An important story from The Rural Blog.
Medicare drug program is Wal-Marting rural pharmacies, CBS says
“What Wal-Mart once did to rural downtowns, Medicare is doing to the rural drug store.” That was how CBS correspondent Wyatt Andrews summed up his report last night on how the new Medicare Part D program for prescription drugs is hurting the small, independent pharmacies prevalent in rural areas — a story to which The Rural Blog has been calling attention for months.
“My life’s earnings have gone right out the window,” said Columbus, Miss., pharmacist Don Walden, the focus of Andrews’ report. “Walden says the problem is that seniors get Medicare coverage through private insurance companies, which in turn, have lowered the fees and reimbursements they pay him.” (Photo of Walden in his Medical Arts Pharmacy from CBSNews.com.)
Walden is resisting chain pharmacies’ offers to buy his store, but Andrews lists several that have gone out of business: “Gone this year is the old Taylor Drug Store in tiny Granville, Ohio. There is no more Centennial Merit Drugs in Monte Vista, Colo. When Randy Spainhour closed down Penslow’s pharmacy in Holly Ridge, N.C., he mailed his license back blaming, the ‘low reimbursement of Medicare’.”
The Rural Blog reported Aug. 24 that a survey of more than 500 community pharmacists revealed that nearly nine out of 10 (89 percent) are getting less money and a third are considering shutting down since Part D started last Jan. 1. “The survey found that more than half (55 percent) of respondents said they have had to obtain outside loans or financing to supplement their pharmacy’s cash flow because of slow reimbursement by health care plans,” according to the National Community Pharmacists Association.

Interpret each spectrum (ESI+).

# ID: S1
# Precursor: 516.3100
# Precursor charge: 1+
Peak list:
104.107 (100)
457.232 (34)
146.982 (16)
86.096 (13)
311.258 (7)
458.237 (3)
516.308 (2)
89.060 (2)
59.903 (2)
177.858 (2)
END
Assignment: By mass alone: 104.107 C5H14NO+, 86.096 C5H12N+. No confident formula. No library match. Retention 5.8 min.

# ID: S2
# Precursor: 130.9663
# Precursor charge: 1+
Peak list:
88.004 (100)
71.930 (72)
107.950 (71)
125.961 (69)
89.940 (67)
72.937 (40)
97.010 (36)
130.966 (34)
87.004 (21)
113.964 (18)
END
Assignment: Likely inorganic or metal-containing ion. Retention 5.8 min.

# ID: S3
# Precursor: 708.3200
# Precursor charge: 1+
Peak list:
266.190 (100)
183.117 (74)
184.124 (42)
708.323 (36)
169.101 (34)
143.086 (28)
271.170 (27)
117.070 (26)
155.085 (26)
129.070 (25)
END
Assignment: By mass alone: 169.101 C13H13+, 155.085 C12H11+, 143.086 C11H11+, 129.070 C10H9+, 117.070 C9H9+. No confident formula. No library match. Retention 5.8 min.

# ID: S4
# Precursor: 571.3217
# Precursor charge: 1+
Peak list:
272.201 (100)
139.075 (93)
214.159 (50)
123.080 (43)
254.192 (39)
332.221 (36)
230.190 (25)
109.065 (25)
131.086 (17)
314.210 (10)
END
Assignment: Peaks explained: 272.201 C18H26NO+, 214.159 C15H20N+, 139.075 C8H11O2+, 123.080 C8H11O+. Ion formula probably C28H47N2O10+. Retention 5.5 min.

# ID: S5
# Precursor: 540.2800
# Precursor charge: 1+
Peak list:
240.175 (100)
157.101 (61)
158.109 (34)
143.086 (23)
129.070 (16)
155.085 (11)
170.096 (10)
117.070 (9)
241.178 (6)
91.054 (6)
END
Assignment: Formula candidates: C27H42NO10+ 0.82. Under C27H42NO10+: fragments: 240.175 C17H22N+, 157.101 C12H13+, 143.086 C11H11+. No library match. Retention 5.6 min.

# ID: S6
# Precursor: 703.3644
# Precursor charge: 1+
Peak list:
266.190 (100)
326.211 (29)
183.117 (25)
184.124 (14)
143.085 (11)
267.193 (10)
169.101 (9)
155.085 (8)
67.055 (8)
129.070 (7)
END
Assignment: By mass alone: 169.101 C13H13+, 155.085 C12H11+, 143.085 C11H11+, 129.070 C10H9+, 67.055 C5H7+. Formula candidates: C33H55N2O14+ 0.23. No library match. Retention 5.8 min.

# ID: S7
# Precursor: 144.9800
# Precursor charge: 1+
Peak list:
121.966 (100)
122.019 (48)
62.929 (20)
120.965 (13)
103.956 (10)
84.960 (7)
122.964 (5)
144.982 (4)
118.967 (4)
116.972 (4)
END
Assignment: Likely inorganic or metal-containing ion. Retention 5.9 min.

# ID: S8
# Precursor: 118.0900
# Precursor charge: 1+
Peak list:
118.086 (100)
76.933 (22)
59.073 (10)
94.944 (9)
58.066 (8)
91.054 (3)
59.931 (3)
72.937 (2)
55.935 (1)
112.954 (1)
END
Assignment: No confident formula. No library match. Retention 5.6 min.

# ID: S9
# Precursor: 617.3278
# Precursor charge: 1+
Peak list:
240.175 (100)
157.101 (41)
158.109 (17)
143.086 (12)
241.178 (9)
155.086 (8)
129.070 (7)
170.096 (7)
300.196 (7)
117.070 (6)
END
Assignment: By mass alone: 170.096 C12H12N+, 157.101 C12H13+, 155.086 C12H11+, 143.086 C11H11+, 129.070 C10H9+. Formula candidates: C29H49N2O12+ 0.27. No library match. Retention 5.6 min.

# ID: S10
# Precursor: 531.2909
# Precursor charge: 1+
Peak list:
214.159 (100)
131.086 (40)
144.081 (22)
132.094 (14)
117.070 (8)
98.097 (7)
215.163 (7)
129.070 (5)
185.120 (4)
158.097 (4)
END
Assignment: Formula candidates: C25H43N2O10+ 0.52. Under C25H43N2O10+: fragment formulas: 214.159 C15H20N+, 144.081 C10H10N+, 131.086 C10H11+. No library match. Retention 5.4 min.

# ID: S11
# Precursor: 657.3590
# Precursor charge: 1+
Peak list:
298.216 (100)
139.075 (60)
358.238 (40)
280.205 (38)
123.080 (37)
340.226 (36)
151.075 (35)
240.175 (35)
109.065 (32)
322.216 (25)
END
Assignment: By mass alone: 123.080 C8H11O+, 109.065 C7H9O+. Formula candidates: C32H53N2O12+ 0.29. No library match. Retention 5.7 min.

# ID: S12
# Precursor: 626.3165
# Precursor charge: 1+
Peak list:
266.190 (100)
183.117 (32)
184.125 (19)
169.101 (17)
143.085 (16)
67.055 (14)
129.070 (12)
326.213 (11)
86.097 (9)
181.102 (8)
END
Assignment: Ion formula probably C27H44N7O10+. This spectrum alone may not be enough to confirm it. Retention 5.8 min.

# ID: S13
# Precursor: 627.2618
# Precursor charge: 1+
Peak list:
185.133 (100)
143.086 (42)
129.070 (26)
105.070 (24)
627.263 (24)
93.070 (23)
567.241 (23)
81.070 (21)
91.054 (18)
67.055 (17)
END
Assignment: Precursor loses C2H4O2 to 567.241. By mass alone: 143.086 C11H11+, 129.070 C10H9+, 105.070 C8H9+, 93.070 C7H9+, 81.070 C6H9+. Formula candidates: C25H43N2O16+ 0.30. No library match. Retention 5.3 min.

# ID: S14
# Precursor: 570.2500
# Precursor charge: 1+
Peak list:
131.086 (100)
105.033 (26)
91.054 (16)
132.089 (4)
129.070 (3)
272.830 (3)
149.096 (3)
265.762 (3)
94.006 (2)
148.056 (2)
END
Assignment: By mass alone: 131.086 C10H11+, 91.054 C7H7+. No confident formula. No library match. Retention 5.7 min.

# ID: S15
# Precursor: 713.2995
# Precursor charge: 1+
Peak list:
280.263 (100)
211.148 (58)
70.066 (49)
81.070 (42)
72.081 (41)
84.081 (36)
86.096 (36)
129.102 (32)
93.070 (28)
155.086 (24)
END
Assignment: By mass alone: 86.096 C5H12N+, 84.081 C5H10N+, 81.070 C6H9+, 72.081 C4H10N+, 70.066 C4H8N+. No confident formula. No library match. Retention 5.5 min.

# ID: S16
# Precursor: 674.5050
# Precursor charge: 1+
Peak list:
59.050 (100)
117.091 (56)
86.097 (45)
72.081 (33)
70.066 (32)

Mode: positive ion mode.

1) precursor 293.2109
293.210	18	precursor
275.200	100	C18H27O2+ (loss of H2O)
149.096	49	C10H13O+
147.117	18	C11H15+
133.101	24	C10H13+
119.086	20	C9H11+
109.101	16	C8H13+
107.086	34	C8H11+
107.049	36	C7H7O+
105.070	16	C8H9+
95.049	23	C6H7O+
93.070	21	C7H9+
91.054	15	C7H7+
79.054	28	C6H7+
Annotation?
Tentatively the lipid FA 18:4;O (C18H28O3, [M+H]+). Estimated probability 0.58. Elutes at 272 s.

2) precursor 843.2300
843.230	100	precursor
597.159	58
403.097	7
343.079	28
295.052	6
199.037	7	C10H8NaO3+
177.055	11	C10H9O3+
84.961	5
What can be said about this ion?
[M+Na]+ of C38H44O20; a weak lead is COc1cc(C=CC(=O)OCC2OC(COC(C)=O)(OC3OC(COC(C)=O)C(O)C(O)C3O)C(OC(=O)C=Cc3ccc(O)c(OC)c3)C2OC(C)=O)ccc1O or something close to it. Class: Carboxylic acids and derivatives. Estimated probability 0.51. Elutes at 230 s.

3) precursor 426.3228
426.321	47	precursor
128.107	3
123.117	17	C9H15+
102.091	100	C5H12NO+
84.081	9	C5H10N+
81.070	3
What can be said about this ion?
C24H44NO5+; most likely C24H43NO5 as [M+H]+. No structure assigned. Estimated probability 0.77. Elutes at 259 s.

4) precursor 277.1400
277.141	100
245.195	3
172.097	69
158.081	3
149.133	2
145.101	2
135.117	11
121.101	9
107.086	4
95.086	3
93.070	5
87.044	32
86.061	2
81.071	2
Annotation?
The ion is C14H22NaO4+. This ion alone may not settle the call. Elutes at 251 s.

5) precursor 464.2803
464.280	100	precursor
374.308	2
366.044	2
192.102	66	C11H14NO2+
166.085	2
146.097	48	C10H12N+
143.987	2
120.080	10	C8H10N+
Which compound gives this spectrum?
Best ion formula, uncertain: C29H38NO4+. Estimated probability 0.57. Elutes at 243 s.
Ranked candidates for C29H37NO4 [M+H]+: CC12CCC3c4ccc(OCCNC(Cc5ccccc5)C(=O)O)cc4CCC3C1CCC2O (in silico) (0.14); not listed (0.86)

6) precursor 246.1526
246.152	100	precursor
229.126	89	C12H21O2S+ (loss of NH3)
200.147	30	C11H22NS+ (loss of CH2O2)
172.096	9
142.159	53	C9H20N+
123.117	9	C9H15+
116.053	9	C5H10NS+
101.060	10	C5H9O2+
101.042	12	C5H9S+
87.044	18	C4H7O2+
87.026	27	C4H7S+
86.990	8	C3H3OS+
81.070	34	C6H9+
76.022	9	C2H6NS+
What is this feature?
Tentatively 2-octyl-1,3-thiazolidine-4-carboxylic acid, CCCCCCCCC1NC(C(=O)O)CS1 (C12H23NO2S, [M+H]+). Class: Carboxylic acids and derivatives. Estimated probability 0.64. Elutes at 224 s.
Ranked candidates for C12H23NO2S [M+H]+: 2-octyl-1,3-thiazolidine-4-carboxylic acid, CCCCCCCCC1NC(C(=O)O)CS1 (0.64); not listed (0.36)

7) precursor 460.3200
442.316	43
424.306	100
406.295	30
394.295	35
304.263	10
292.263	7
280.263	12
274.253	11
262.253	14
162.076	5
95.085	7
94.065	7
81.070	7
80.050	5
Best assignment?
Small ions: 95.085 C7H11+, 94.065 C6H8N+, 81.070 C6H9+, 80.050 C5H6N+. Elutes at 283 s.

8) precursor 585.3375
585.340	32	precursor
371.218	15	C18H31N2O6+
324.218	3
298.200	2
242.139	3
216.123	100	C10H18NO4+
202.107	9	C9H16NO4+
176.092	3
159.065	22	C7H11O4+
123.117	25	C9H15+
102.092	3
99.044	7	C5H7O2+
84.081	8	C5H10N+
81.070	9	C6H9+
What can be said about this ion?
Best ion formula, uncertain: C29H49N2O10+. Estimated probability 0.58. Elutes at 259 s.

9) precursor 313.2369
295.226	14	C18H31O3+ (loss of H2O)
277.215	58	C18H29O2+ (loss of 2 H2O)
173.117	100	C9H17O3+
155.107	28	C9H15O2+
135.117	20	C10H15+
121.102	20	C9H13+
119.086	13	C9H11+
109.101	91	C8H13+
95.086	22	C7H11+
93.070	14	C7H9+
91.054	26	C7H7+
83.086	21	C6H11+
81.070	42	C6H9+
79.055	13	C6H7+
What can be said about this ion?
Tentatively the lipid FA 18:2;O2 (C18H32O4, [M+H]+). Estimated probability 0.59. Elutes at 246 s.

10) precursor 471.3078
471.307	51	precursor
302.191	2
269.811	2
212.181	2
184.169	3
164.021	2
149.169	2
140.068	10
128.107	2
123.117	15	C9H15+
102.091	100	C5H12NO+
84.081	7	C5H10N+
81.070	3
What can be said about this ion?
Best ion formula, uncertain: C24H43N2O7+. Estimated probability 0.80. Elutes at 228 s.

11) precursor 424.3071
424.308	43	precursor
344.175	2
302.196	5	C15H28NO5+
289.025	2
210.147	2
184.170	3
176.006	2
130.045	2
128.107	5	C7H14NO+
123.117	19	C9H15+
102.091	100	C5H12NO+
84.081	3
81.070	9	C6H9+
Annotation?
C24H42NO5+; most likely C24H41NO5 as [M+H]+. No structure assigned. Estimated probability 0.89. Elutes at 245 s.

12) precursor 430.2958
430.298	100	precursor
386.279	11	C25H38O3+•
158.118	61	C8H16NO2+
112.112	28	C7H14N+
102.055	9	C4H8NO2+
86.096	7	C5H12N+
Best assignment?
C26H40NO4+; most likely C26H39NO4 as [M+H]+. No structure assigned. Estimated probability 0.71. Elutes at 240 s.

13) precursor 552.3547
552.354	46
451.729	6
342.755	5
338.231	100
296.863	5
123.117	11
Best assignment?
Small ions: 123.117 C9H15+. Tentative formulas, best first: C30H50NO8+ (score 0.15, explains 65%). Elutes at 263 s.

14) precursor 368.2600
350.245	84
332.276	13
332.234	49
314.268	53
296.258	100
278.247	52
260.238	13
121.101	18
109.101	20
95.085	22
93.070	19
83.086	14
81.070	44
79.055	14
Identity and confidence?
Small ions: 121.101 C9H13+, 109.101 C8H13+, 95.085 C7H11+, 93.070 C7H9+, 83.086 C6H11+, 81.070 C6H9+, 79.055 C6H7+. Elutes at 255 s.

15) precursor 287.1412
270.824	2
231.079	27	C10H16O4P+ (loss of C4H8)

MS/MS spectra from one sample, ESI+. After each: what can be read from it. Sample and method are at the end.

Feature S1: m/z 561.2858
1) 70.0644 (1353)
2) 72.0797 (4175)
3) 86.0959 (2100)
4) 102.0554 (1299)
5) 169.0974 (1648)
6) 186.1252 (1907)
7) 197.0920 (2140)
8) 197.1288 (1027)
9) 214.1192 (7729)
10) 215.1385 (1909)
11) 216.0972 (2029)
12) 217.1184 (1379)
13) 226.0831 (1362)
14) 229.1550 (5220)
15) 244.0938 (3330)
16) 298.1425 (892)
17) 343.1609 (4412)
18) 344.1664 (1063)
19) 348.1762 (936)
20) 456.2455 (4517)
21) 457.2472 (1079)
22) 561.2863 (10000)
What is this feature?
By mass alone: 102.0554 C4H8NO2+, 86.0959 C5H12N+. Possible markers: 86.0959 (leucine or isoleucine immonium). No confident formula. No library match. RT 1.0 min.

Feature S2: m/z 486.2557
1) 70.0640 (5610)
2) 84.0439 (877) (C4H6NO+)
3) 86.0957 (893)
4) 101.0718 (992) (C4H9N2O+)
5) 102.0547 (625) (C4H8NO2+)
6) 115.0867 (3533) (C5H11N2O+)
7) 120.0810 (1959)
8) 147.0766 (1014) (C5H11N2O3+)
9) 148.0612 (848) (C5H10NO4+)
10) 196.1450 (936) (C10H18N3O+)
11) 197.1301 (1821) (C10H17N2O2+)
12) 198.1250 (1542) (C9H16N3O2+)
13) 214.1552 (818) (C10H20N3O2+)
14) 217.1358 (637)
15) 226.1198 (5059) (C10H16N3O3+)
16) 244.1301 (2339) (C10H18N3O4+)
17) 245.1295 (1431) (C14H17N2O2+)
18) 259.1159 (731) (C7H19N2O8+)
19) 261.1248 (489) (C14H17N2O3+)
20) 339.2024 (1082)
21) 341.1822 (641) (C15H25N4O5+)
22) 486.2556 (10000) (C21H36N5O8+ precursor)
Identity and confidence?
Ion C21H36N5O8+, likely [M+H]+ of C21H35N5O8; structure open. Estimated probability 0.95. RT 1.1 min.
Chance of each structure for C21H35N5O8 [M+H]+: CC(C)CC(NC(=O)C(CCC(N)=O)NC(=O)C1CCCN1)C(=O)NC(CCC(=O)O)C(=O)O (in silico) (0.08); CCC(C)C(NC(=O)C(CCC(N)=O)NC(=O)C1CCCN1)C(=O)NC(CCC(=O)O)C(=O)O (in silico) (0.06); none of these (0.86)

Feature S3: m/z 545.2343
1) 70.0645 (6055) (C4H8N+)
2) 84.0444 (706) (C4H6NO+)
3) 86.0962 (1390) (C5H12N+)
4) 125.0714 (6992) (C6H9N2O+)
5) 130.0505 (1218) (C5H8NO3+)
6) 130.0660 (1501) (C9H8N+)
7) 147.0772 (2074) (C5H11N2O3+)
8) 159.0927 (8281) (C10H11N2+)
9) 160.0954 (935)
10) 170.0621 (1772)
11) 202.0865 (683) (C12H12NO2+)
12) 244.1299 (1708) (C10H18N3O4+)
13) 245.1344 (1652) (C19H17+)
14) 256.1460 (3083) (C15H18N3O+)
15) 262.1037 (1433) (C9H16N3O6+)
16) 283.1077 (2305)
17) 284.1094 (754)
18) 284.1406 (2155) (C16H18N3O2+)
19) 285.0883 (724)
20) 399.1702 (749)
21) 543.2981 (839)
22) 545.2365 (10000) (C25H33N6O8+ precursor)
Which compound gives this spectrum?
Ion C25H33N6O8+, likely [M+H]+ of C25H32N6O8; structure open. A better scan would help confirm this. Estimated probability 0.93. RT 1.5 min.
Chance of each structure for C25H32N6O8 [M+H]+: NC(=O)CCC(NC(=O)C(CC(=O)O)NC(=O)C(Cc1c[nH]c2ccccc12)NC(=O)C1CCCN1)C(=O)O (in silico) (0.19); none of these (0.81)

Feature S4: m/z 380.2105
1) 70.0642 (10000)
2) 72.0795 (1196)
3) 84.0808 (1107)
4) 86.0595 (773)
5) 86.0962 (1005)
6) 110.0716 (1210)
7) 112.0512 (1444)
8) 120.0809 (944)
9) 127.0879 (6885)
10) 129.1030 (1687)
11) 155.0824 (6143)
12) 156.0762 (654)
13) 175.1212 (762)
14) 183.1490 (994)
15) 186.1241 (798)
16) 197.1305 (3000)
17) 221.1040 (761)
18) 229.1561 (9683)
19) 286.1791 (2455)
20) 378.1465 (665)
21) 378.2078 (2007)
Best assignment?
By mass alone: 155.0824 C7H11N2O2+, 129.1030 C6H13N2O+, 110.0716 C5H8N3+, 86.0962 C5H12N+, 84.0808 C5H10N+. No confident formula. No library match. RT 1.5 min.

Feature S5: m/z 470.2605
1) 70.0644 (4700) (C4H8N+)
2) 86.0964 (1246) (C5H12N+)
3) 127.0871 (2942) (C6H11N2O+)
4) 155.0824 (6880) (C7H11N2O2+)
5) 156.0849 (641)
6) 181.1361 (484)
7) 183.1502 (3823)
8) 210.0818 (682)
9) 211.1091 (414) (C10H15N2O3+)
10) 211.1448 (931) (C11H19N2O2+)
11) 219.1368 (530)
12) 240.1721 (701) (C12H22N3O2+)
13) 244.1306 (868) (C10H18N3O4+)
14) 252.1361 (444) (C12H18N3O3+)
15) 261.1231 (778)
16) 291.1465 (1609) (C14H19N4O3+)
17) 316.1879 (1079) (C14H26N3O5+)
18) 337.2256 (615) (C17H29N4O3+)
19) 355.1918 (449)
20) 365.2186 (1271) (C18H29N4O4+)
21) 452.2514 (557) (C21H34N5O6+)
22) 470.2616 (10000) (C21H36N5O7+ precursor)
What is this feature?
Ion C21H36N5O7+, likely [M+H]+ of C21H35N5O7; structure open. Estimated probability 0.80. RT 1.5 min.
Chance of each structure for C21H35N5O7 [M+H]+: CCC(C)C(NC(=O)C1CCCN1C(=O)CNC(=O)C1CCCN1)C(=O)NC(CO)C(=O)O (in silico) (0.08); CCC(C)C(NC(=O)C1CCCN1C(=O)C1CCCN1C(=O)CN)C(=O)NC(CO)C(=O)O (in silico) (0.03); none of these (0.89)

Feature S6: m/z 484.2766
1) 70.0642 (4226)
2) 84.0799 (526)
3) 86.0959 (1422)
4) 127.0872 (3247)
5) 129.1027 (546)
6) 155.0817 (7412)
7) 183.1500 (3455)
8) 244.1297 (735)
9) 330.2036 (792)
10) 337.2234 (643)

A May 8 item in The Rural Blog referenced a study that shows rural residents are paying more for drugs than urbanites under Medicare Part D prescription drug plan. The study by the Center for Rural Health Policy Analysis of the Rural Policy Research Institute reported that average monthly premiums for Medicare Advantage prescription drug plans vary from $6 in urban New Hampshire to $53 in rural Hawaii. Click here for the archived item and click here for the study.
Ed. Note: I draw a lot of source material from The Rural Blog which is supported by the The Institute for Rural Journalism and Community Issues at the University of Kentucky. I recommend the site to anyone who likes the material on this site.